If You’re Just Catching Up, Here’s a Quick Tutorial on What to Watch for from Cubs This Year
As the proprietor of a moderately successful Cubs blog, I remain immersed in Cubbishness all year long out of pure necessity. What I’ve come to realize, however, is that — gasp! — not everyone who celebrated the World Series title feels exactly the same way.
Sure, some folks are even more hardcore about it than any of us here at Cubs Insider. But so many more are kind of like closers, in that they just can’t get fired up until there’s something on the line. So while our growth here has been both steady and impressive over the last six months — owing almost exclusively to the additions of Jon Strong, Brendan Miller, and Corey Freedman, not to mention continued contributions from Todd Johnson, Sean Holland, and more — there’s probably a giant segment of the fanbase that hasn’t really followed the new-ish narratives.
With that in mind, I wanted to put together a short course on what’s happening and what may happen for the Cubs this year. Who knows, maybe some of these insights will make you sound super smart the next time you’re having a beer with your buddies. You can just be all like, “Hey, did you know about…”
Kris Bryant working to go oppo as needed
This isn’t a matter of the reigning MVP consciously trying to hit it to right field just for the hell of it, but he’s cognizant of the fact that he may need to. The book on Bryant says that he kills inside pitches and absolutely rakes to the pull field, so pitchers may naturally try to work away.
Good luck, as Bryant worked hard in the offseason with his father — a professional hitting instructor and Ted Williams devotee — to stay a step ahead. Given that most of KB’s home runs during his 2014 minor league campaign were hit to the right of center, it’s more about getting used to looking for those outside offerings.
Addison Russell’s improving contact rate
Russell showed a propensity for driving in runs throughout the 2016 season, but we really saw him come into his own down the stretch. Much of that was due to his improved contact rate, a trend he’ll look to continue this season. It’s hard to believe in the face of his maturity and calm demeanor, but the shortstop just turned 23 back in January and is still learning the game at the big league level.
Repeating the improvement he experienced last season would vault Russell into the MVP conversation right alongside the men on either side of him at the corners of the infield. Not hyperbole.
Kyle Schwarber against the shift
There are all kinds of arguments for why Schwarber should or shouldn’t be batting at the top of the order, but one of the more intriguing to me was the fear that he’d face an inordinate number of shifts. While that may be true, I don’t think it’ll really matter. After all, the shift can’t stop a home run.
In all seriousness, though, Schwarber has proved quite adept at beating the shift thus far in his limited career. We’ve seen him push bunts toward third, bang the ball over the fence, and plain rip hits past the second baseman playing short right already this spring. Dude’s gonna be fine there, just wait.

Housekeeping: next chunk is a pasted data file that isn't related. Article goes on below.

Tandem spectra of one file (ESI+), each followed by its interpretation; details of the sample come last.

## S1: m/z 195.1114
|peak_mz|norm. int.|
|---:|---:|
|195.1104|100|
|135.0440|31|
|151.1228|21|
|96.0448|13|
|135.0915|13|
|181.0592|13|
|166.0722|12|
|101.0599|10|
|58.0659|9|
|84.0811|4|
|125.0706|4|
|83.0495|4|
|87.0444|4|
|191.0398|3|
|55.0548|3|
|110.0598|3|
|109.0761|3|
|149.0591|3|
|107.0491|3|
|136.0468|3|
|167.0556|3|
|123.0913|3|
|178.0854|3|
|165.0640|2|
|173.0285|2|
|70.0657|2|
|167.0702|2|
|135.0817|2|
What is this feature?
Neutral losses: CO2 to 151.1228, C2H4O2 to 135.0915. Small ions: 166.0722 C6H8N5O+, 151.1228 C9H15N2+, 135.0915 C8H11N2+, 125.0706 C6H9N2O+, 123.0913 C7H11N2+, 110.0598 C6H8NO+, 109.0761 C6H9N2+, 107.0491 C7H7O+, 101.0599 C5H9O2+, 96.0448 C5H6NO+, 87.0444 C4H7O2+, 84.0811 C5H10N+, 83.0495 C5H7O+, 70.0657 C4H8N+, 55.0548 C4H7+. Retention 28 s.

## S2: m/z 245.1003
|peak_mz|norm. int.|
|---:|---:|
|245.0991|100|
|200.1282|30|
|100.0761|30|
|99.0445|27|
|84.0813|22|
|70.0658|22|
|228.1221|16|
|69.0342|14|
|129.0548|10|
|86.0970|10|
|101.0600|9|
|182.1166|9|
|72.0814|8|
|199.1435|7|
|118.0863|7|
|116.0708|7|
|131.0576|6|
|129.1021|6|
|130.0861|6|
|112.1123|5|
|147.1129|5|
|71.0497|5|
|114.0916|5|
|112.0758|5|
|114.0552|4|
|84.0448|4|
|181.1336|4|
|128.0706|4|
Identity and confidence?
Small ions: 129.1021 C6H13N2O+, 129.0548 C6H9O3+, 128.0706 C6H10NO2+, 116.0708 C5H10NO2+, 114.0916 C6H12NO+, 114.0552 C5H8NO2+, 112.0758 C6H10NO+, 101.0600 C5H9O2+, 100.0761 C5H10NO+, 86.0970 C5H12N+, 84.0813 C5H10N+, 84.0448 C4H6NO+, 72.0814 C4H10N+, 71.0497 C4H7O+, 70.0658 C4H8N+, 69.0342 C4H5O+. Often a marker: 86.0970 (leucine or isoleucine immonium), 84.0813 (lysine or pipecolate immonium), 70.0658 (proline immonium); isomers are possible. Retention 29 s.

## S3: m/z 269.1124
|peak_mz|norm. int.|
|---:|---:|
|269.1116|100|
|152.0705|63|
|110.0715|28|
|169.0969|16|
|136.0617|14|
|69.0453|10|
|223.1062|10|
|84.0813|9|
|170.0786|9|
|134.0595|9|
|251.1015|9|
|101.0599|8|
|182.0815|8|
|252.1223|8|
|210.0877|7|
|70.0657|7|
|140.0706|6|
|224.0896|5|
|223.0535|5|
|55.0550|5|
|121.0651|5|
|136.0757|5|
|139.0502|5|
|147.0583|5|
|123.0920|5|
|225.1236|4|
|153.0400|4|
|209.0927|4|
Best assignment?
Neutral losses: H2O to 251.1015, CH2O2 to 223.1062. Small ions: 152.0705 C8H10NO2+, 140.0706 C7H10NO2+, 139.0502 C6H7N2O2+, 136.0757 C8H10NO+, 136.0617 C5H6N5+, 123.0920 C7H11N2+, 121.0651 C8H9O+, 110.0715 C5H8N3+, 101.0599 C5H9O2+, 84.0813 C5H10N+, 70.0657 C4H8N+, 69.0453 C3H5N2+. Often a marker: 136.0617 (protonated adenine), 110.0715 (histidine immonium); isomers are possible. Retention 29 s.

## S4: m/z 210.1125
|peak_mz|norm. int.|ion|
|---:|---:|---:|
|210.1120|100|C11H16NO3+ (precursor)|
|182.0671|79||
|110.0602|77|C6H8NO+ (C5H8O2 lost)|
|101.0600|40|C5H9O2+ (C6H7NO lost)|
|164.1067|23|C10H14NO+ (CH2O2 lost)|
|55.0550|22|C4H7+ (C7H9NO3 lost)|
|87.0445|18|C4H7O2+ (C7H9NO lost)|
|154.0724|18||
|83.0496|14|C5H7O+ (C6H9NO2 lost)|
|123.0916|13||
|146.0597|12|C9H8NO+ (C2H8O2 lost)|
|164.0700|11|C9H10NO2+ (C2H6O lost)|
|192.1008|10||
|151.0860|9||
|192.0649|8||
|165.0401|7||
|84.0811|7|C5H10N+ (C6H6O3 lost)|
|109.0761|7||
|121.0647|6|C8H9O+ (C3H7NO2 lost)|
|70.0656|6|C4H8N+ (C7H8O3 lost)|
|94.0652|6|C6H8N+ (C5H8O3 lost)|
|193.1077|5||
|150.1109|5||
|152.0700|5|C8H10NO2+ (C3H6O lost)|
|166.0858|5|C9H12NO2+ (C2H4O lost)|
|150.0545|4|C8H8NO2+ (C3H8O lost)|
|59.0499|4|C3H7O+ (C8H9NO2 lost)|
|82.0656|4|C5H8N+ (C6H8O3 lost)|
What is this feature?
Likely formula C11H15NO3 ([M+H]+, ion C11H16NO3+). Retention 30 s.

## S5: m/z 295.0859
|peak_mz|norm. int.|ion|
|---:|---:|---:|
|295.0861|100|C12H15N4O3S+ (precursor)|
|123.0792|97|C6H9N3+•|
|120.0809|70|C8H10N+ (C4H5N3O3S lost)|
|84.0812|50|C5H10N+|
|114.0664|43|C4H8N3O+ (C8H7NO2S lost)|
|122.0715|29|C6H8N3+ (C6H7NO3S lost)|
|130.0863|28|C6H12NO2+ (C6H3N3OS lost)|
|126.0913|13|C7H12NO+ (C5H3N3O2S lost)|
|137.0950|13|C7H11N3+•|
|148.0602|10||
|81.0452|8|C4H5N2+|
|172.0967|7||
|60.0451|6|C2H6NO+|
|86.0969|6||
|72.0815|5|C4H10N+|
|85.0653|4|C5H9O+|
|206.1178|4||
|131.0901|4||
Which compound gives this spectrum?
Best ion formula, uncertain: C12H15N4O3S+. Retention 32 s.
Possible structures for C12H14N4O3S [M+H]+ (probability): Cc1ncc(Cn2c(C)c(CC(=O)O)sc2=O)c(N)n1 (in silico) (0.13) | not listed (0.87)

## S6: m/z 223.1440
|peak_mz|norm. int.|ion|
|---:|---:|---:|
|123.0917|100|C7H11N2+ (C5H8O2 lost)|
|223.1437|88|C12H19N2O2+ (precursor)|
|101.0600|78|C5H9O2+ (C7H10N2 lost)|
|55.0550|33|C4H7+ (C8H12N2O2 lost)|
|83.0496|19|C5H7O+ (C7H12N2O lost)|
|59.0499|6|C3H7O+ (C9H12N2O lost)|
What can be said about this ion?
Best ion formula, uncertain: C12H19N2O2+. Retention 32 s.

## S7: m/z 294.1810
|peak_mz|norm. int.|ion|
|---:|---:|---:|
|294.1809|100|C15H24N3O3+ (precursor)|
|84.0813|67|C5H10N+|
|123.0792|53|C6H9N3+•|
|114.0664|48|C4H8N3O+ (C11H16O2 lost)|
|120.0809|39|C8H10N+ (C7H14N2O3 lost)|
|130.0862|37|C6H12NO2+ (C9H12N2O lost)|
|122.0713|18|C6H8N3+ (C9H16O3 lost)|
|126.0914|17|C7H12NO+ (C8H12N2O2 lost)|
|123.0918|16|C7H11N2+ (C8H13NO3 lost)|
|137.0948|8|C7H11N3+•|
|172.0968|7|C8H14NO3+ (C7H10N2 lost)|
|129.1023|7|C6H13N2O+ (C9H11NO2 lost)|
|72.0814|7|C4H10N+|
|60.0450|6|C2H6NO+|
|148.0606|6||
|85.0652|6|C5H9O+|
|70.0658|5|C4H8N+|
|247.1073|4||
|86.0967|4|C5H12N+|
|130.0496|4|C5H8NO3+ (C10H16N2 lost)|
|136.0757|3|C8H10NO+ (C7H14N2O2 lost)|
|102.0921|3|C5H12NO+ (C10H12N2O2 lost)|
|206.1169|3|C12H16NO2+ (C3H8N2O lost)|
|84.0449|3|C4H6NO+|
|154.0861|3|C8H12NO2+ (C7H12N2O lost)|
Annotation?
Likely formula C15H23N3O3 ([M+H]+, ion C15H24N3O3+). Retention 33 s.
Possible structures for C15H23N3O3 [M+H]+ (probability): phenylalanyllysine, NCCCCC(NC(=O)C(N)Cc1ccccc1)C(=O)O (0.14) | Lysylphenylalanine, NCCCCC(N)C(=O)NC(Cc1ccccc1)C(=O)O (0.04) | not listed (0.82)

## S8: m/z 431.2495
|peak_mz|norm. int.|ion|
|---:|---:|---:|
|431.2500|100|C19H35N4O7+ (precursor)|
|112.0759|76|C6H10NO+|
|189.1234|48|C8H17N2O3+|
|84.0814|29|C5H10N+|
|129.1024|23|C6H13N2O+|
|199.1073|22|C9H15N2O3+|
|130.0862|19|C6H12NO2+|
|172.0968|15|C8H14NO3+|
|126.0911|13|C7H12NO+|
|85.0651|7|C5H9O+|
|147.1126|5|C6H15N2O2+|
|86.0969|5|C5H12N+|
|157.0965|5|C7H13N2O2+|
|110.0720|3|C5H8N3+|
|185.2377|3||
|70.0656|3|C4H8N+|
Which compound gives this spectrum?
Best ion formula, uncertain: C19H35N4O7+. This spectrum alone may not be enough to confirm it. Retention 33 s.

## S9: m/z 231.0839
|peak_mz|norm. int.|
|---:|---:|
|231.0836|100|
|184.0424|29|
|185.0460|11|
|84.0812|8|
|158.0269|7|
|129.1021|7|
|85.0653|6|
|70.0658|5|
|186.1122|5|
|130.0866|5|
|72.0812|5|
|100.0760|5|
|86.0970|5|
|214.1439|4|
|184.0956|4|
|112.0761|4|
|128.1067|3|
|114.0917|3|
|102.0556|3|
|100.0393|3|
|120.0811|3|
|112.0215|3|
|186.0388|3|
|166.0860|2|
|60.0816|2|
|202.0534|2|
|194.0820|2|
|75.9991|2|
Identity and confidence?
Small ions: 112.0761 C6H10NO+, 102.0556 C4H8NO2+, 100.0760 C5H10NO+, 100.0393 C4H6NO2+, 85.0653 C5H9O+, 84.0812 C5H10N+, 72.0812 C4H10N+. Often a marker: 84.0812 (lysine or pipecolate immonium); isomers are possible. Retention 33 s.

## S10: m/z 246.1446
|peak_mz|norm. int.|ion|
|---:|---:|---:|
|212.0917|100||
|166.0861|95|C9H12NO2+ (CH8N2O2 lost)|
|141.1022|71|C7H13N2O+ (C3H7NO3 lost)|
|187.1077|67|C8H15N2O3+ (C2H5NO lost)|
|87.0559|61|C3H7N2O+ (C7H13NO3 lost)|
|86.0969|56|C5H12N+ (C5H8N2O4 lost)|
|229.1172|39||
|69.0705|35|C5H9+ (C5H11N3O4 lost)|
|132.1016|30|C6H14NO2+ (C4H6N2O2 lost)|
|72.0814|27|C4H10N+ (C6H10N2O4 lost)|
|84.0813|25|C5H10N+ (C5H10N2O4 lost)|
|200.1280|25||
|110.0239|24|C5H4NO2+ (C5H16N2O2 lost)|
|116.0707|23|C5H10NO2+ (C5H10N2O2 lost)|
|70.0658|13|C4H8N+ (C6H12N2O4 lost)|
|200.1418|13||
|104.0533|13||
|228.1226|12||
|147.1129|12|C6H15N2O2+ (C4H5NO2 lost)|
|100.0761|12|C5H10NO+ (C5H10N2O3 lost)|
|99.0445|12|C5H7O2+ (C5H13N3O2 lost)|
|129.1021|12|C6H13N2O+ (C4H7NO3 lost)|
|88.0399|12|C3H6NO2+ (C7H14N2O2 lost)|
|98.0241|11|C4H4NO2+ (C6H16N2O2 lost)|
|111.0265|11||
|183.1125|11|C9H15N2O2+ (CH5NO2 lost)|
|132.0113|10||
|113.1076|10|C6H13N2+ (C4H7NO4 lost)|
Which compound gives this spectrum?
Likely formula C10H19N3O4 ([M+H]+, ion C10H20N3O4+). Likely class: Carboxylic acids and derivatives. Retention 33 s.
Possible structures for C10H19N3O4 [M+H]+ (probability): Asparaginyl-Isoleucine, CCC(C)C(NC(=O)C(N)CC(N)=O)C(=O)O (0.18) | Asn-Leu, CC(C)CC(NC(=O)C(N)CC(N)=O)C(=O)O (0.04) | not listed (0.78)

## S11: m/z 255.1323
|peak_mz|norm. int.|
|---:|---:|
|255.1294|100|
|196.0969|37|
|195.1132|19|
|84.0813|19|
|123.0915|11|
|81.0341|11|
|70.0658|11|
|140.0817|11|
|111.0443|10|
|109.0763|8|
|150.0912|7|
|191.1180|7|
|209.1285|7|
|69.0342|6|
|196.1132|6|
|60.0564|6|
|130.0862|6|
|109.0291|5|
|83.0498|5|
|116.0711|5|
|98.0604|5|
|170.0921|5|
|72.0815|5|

Albert Almora’s new swing, increased pop
There’s never been a question about the glove, and Almora has shown nice gap power in his professional career to this point. As the first pick of the Theo Epstein era, it’s hard to forget that Almora is actually three months younger than Russell and is still maturing physically.
After coming into camp noticeably bigger, Almora started flexing his muscle at the plate with some big home runs. More than just the added bulk, he’s changed to a more upright stance with his hands a little higher. The results are a more balanced swing and a bit more elevation, not to mention higher expectations.
How Maddon plans to use his righty bench bats
This just went up on the site earlier today, so I won’t steal much of its thunder. Basically, there are things that both Javy Baez and Almora do well against right-handed pitchers, and not all of those things are the same. As such, Maddon may mix and match guys based on what a given pitcher does well.
Arrieta’s release point issues
We rode this horse until it died, then beat it with a stick, and now are using what’s left to stir the tub of glue the horse eventually became. But if you haven’t been following, you might think this is a novel idea. Bless you, new reader. And you too, old reader.
Either way, Arrieta hasn’t been able to find his sweet spot with the slider and it’s resulted in a good deal of inconsistency from game to game, inning to inning, and even pitch to pitch. This may be much ado about nothing, but it’s going to take a while to really see how he looks.
Hector Rondon’s need to recalibrate both physically and mentally
This is another that we shared recently, so I’ll keep it short as well. Rondon has looked really awful this spring, though that appears to be about his location and movement, not his velocity. The former factors are obviously very important but are more fixable than the latter. Perhaps with more time to shake the rust off, Rondon can right the ship.
Plans for top prospects
Ian Happ destroyed the Cactus League. Eloy Jimenez was doing the same before a bone bruise in his right shoulder shelved him for the last couple weeks. These two headline what is still a pretty strong farm system, but they also spawn all kinds of questions. Chief among them is where are they going to play. It’s hard enough to find room for the guys who’re already on the roster.
I have been vocal in predicting that Happ will be traded, though it’s entirely possible he comes up due to an injury or as a September call-up. Jimenez is a little further away yet, so he doesn’t put the Cubs in quite the same quandary. Regardless, they’re going to be fun to watch.
The Cubs are reigning World Series champs
People forget that.